Share of Homes Bought with All Cash Hits 30% for First Time Since 2014

Redfin, Seattle, said nearly one-third (30%) of U.S. home purchases this year were paid for with all cash, up from 25.3% during all of 2020 to the largest share since 2014 (30.6%).

The Redfin analysis of county records published from January through April found cash purchases on the rise as Americans reap the benefits of a strong stock market—the S&P 500 Index has gained 36% in the past 12 months alone, as of July 14. At the same time, however, the rise in all-cash home purchases is posing challenges for many first-time and lower-income homebuyers, who are having trouble competing with cash offers.

Shauna Pendleton, a Redfin real estate agent in Idaho, noted remote work has allowed homeowners in expensive cities, such as San Francisco and New York, to sell their homes and move to less expensive areas, where they can often afford to buy properties in cash.

“Affluent homeowners in Seattle, Portland and parts of California are selling their homes for $1 million or $2 million,” Pendleton said. “Then they’re coming to Boise, where they’re buying houses that are twice the size for half the price.”

The report said investors, who often pay in cash, are wading back into the housing market after pressing pause at the onset of the pandemic. U.S. home purchases by investors rose 2.7% year over year in the first quarter, marking the first period of growth since the coronavirus pandemic began.

Redfin noted despite a slight easing in competition, nearly two-thirds of home offers written by Redfin agents still face bidding wars, with cash buyers often submitting the winning bid.

In the West Palm Beach, Fla., metro area, 52.6% of home purchases this year were paid for with all cash, the largest share of the 86 metropolitan areas in Redfin’s analysis. West Palm Beach was followed by Naples, Fla. (52.5%), Nassau County, N.Y. (50.2%), North Port, Fla. (49.4%), Port St. Lucie, Fla. (46.2%), Greenville, S.C. (45.4%), Palm Bay, Fla. (44.1%), Cape Coral, Fla. (44.1%), Des Moines, Iowa (41%) and Jacksonville, Fla. (40.1%).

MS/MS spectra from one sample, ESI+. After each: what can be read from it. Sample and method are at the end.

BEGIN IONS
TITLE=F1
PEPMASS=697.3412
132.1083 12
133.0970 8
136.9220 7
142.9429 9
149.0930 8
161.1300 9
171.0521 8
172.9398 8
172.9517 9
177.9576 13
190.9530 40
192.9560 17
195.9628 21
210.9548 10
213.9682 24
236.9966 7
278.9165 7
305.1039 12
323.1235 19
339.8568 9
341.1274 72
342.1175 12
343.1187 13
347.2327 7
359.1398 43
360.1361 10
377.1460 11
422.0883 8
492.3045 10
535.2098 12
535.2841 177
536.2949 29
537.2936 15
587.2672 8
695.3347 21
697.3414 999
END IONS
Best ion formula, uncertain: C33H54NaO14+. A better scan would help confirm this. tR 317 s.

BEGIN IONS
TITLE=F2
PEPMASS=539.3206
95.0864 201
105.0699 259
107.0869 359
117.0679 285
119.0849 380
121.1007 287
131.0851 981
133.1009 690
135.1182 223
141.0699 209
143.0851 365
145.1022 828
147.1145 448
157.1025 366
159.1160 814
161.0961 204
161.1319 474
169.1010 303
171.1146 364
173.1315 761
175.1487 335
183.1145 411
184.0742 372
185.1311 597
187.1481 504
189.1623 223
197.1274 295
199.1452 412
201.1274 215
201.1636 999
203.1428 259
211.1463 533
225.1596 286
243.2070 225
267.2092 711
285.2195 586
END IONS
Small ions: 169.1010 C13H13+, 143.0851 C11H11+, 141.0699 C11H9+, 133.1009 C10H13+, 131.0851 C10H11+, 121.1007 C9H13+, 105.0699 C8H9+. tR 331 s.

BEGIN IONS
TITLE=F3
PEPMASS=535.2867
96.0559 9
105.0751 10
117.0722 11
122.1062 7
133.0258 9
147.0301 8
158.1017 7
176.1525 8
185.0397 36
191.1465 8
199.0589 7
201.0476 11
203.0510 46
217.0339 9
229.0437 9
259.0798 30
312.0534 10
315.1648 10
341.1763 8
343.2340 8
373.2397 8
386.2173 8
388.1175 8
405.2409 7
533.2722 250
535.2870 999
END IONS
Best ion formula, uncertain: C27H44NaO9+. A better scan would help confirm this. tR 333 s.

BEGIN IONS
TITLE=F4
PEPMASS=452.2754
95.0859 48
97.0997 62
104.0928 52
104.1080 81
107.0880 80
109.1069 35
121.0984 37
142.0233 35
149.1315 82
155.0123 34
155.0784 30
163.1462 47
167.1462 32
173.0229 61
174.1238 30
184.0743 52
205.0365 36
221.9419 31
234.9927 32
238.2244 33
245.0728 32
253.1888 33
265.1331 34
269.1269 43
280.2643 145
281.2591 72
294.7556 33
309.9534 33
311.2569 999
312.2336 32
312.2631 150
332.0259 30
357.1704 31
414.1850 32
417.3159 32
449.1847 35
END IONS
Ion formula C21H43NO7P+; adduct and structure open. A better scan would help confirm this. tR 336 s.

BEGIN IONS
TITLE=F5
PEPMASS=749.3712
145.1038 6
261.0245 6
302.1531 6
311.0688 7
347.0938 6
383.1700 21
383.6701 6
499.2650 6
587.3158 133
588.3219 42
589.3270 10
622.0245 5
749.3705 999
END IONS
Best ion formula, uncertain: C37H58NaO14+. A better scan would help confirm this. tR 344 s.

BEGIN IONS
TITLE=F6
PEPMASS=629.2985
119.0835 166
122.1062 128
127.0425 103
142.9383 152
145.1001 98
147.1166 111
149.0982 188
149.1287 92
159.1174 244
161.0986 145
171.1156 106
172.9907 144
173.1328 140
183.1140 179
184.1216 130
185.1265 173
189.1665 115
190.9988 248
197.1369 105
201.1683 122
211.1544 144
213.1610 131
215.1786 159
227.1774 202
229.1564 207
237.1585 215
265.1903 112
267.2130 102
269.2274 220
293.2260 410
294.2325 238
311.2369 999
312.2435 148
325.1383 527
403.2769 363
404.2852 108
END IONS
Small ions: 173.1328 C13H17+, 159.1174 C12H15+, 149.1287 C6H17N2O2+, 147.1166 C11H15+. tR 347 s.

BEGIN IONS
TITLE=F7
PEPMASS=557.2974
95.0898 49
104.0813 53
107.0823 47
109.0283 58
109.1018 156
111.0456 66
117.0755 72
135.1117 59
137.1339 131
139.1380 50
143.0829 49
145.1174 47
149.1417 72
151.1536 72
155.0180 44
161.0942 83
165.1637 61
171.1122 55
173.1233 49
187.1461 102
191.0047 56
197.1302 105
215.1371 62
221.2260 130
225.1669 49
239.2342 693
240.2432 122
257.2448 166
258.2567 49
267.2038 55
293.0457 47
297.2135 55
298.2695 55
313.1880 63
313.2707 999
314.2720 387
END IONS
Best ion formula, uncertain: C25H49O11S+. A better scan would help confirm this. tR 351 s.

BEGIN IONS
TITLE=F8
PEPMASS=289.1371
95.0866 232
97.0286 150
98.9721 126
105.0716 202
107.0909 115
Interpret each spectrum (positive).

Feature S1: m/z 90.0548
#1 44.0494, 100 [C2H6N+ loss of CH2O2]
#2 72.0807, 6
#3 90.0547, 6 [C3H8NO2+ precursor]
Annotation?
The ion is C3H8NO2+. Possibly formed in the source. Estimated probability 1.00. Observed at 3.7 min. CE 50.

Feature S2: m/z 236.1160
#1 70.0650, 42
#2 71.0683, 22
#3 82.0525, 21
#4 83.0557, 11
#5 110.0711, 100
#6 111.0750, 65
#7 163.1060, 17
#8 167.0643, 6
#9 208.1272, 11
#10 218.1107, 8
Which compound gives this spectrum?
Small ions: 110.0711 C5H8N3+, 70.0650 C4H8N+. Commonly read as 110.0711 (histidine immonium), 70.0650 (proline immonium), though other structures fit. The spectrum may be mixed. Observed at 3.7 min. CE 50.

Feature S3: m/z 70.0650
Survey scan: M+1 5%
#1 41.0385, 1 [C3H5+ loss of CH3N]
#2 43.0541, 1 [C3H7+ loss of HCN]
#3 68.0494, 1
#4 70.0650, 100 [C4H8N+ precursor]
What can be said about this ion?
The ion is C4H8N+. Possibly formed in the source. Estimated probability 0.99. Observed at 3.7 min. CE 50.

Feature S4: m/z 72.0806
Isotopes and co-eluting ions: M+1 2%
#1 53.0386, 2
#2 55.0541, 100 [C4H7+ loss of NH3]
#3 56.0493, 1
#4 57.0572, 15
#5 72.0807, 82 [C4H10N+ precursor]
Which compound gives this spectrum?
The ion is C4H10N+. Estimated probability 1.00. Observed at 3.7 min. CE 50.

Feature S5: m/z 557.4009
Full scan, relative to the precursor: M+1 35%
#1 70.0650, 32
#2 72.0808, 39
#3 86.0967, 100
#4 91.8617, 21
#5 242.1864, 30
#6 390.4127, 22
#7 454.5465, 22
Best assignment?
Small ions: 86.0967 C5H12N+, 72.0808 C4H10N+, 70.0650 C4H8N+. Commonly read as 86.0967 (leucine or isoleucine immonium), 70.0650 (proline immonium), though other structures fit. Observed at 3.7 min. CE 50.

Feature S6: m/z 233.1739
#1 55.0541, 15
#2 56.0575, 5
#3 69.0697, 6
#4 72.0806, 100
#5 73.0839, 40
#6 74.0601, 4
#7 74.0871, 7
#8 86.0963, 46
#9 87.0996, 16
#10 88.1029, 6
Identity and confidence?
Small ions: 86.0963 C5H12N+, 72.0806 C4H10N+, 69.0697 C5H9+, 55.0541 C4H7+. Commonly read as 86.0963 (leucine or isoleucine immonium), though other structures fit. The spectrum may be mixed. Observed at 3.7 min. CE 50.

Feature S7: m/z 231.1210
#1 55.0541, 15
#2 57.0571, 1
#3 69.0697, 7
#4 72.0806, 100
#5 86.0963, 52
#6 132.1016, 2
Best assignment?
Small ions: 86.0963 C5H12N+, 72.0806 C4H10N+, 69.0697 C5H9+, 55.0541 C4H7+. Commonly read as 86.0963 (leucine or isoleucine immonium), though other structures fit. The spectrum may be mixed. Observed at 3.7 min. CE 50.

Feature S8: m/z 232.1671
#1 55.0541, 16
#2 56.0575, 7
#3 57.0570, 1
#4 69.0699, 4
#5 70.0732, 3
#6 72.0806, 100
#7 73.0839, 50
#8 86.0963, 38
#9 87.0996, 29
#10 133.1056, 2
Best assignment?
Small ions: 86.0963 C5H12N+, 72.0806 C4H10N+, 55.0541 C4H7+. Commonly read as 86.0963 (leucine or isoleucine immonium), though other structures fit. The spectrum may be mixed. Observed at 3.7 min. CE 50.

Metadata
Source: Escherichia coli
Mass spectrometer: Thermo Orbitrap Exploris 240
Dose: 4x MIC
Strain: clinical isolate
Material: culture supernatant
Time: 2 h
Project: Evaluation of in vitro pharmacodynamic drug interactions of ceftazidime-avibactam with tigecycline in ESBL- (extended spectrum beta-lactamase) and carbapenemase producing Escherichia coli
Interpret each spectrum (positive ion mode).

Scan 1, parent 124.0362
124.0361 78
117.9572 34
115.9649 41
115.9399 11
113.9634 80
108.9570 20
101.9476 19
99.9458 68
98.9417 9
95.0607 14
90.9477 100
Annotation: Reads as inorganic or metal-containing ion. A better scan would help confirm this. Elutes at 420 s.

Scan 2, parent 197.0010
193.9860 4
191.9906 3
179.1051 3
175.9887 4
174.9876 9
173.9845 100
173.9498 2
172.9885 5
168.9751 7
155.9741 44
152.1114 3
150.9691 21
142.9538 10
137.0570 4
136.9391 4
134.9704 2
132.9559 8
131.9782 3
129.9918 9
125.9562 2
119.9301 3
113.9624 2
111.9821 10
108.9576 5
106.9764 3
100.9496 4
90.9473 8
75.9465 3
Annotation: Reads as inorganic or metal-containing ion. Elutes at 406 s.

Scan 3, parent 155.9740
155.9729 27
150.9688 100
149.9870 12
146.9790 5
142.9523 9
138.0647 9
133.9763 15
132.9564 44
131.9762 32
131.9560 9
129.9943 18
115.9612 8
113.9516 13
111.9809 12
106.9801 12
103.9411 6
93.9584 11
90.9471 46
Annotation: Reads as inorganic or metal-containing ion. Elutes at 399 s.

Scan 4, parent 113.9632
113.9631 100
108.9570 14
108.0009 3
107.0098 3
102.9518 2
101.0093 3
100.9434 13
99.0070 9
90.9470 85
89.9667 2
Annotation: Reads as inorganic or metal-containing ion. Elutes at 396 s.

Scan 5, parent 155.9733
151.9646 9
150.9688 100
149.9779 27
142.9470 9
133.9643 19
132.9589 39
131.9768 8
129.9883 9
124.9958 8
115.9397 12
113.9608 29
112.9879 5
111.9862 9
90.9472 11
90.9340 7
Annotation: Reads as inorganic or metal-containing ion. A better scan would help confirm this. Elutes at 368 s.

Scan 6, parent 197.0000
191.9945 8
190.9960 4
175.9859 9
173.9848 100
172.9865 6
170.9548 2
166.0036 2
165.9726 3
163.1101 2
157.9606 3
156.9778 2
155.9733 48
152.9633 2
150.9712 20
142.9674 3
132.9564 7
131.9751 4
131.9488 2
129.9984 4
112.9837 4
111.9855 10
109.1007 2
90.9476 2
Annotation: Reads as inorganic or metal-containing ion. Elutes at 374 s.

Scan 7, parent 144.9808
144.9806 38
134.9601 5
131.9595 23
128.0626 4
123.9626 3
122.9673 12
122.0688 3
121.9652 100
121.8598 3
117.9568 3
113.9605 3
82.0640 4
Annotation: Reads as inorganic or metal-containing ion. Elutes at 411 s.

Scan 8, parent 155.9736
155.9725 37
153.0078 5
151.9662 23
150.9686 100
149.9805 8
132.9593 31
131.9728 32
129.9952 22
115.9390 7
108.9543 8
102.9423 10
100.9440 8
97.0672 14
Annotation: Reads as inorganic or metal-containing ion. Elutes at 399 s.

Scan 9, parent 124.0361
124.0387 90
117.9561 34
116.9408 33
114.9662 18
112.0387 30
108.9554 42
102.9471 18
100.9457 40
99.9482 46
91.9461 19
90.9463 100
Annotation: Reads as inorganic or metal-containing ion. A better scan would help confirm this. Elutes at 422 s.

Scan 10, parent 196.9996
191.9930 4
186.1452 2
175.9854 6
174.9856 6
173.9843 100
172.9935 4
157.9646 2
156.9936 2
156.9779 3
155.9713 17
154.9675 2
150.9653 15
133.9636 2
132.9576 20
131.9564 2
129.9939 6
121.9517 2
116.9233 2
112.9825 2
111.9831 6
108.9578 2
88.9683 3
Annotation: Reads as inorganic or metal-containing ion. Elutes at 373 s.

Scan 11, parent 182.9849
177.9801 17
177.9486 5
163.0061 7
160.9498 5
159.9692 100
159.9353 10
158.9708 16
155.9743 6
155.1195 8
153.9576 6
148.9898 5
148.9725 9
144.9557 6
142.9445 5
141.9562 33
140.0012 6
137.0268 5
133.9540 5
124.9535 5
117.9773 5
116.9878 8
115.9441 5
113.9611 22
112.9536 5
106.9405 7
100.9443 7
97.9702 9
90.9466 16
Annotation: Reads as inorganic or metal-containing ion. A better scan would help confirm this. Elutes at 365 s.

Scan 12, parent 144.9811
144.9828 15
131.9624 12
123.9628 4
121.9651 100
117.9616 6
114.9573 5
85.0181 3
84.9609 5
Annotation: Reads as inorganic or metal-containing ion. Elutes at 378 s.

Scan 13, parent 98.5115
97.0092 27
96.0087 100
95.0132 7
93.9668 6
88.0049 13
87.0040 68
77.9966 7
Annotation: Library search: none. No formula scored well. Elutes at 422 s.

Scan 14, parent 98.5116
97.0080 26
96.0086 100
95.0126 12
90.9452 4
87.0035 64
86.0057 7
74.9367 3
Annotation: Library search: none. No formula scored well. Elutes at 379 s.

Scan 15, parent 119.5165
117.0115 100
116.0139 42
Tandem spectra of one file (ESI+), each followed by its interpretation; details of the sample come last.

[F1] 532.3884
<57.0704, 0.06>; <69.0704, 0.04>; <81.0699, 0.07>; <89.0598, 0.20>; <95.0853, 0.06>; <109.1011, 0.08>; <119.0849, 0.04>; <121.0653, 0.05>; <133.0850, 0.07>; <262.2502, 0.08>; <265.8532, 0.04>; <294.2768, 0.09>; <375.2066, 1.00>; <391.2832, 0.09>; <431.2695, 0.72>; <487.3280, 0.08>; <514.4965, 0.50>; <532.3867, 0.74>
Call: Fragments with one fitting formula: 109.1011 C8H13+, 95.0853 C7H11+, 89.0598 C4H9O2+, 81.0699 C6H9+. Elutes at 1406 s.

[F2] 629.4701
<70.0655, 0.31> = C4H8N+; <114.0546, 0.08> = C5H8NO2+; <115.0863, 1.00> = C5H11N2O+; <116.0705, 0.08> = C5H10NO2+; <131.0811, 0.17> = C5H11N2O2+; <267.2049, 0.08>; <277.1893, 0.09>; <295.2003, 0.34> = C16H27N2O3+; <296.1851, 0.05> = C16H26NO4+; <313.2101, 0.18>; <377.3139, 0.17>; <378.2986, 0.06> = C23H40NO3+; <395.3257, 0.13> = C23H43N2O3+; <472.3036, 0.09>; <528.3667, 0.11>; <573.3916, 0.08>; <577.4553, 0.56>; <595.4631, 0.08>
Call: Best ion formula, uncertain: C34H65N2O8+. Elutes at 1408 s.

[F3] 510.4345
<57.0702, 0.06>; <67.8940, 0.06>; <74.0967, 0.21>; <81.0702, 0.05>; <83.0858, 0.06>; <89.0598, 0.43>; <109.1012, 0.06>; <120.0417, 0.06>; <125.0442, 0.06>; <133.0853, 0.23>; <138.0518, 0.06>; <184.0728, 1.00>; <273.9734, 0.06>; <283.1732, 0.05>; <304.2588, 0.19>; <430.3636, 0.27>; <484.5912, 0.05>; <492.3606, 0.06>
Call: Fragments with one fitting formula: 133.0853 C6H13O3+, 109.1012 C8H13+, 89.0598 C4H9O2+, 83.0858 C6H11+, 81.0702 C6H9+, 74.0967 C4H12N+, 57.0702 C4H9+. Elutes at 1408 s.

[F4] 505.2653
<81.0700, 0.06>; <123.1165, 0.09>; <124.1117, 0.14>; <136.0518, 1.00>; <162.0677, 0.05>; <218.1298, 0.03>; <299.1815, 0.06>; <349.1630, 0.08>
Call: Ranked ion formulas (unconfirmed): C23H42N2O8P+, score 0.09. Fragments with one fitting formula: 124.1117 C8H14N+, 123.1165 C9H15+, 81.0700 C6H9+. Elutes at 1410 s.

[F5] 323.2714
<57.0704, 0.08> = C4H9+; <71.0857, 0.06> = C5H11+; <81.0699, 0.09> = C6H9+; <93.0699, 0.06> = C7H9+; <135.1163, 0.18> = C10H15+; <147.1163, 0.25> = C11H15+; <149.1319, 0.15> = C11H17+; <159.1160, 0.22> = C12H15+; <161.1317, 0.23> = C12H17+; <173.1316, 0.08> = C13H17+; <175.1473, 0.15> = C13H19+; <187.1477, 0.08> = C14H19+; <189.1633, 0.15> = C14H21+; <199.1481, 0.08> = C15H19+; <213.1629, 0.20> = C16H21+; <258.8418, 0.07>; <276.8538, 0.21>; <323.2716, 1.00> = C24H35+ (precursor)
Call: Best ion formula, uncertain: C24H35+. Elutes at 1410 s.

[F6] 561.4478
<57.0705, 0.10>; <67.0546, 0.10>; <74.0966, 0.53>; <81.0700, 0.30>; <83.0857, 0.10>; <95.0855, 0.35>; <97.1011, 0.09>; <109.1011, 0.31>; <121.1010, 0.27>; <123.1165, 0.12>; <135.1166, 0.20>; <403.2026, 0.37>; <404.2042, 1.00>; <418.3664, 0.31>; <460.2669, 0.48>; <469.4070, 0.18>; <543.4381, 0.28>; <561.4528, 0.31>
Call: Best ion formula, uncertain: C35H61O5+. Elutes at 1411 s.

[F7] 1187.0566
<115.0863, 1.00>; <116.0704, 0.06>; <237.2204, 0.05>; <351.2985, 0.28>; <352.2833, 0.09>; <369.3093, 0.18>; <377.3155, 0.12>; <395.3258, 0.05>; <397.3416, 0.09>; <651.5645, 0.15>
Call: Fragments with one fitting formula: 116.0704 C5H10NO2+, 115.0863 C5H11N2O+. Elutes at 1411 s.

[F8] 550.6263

“Florida is a big second-home market, and second-home buyers often pay with cash,” said Dina Blau, a Redfin real estate agent in the West Palm Beach area. “During the pandemic, folks also flocked to Florida to buy primary homes. They sold their houses in New York, New Jersey, Chicago or California and used the proceeds to pay cash for properties in Florida.”

Expensive California metros, where it’s more challenging to pay with cash because home prices are relatively high, were at the bottom of the list. In both San Jose and Oakland, 12.5% of reported home purchases this year used all cash—the lowest share of the metros Redfin analyzed. Next came Richmond, Va. (16%), Los Angeles (16%), San Diego (16.2%), Lake County, Ill. (17.2%), Sacramento (17.7%), San Francisco (17.8%), Oxnard, Calif. (18%) and Bakersfield, Calif. (19.3%).

In a separate report, Redfin said seasonally adjusted home sales fell 1.2% from May to June, the largest drop at this time of year on record through at least 2012, suggesting that the housing market frenzy may have peaked for the year.

Although the report noted homes sold for their highest prices and at their fastest pace on record, measures for market speed and competition seem to be at or near peak levels for this year. Other report findings:

–The national median home-sale price hit a record high of $386,888, up 25% year over year (down from the record of 26% in May).

–The number of homes for sale fell to a record low, down 28% from 2020.

–The typical home sold in just 14 days, a record low and down from 39 days in June 2020.

–56% of homes sold above their list price, a record high, up from 27% a year ago.

–The average sale-to-list ratio, a measure of how close homes are selling to their asking price, hit a record high of 102.6%.

“In June we entered a new phase of the housing market,” said Redfin Chief Economist Daryl Fairweather. “Home sales are starting to stall because prices have increased beyond what many buyers can afford. This summer I expect home prices to stabilize as more homeowners list their homes, realizing they likely won’t fetch a higher price by waiting longer to sell. But as rents rise, homeownership will become appealing to more people, and home sales will rev back up by 2022.”

The report said median sale prices increased from a year earlier in all of the 85 largest metro areas Redfin tracks. The largest price increase was in Austin, Texas (+43%), where a typical 3-bedroom, 2-bathroom suburban home sold for $485,000 last month, up from $340,000 a year earlier. 

“Home price growth over the last few months in Austin has been astronomical,” said Redfin Austin market manager Jennifer Hoffer. “There has been a perfect storm of factors driving up price here with tech firms like Tesla, Amazon and Oracle announcing expansions in Austin, celebrities relocating here and overall a whole lot of really great press for the area.”

The next biggest price increases were seen in Lake County, Ill. (+31%) and Phoenix (+30%). The smallest price increase was posted in San Francisco, where prices were up 2.6% from a year ago.

The report noted although sales are declining, measures of completed home sales reflected the most competitive market on record in June. The typical home that sold in June went under contract in 14 days—less than half as much time as a year earlier, when homes sold in a median 39 days.

Also in June, 56% of homes sold above list price, the largest share on record. The average sale-to-list price ratio continued to surge, hitting a record high of 102.6%. This measure typically peaks in June but was still climbing sharply through the end of the month.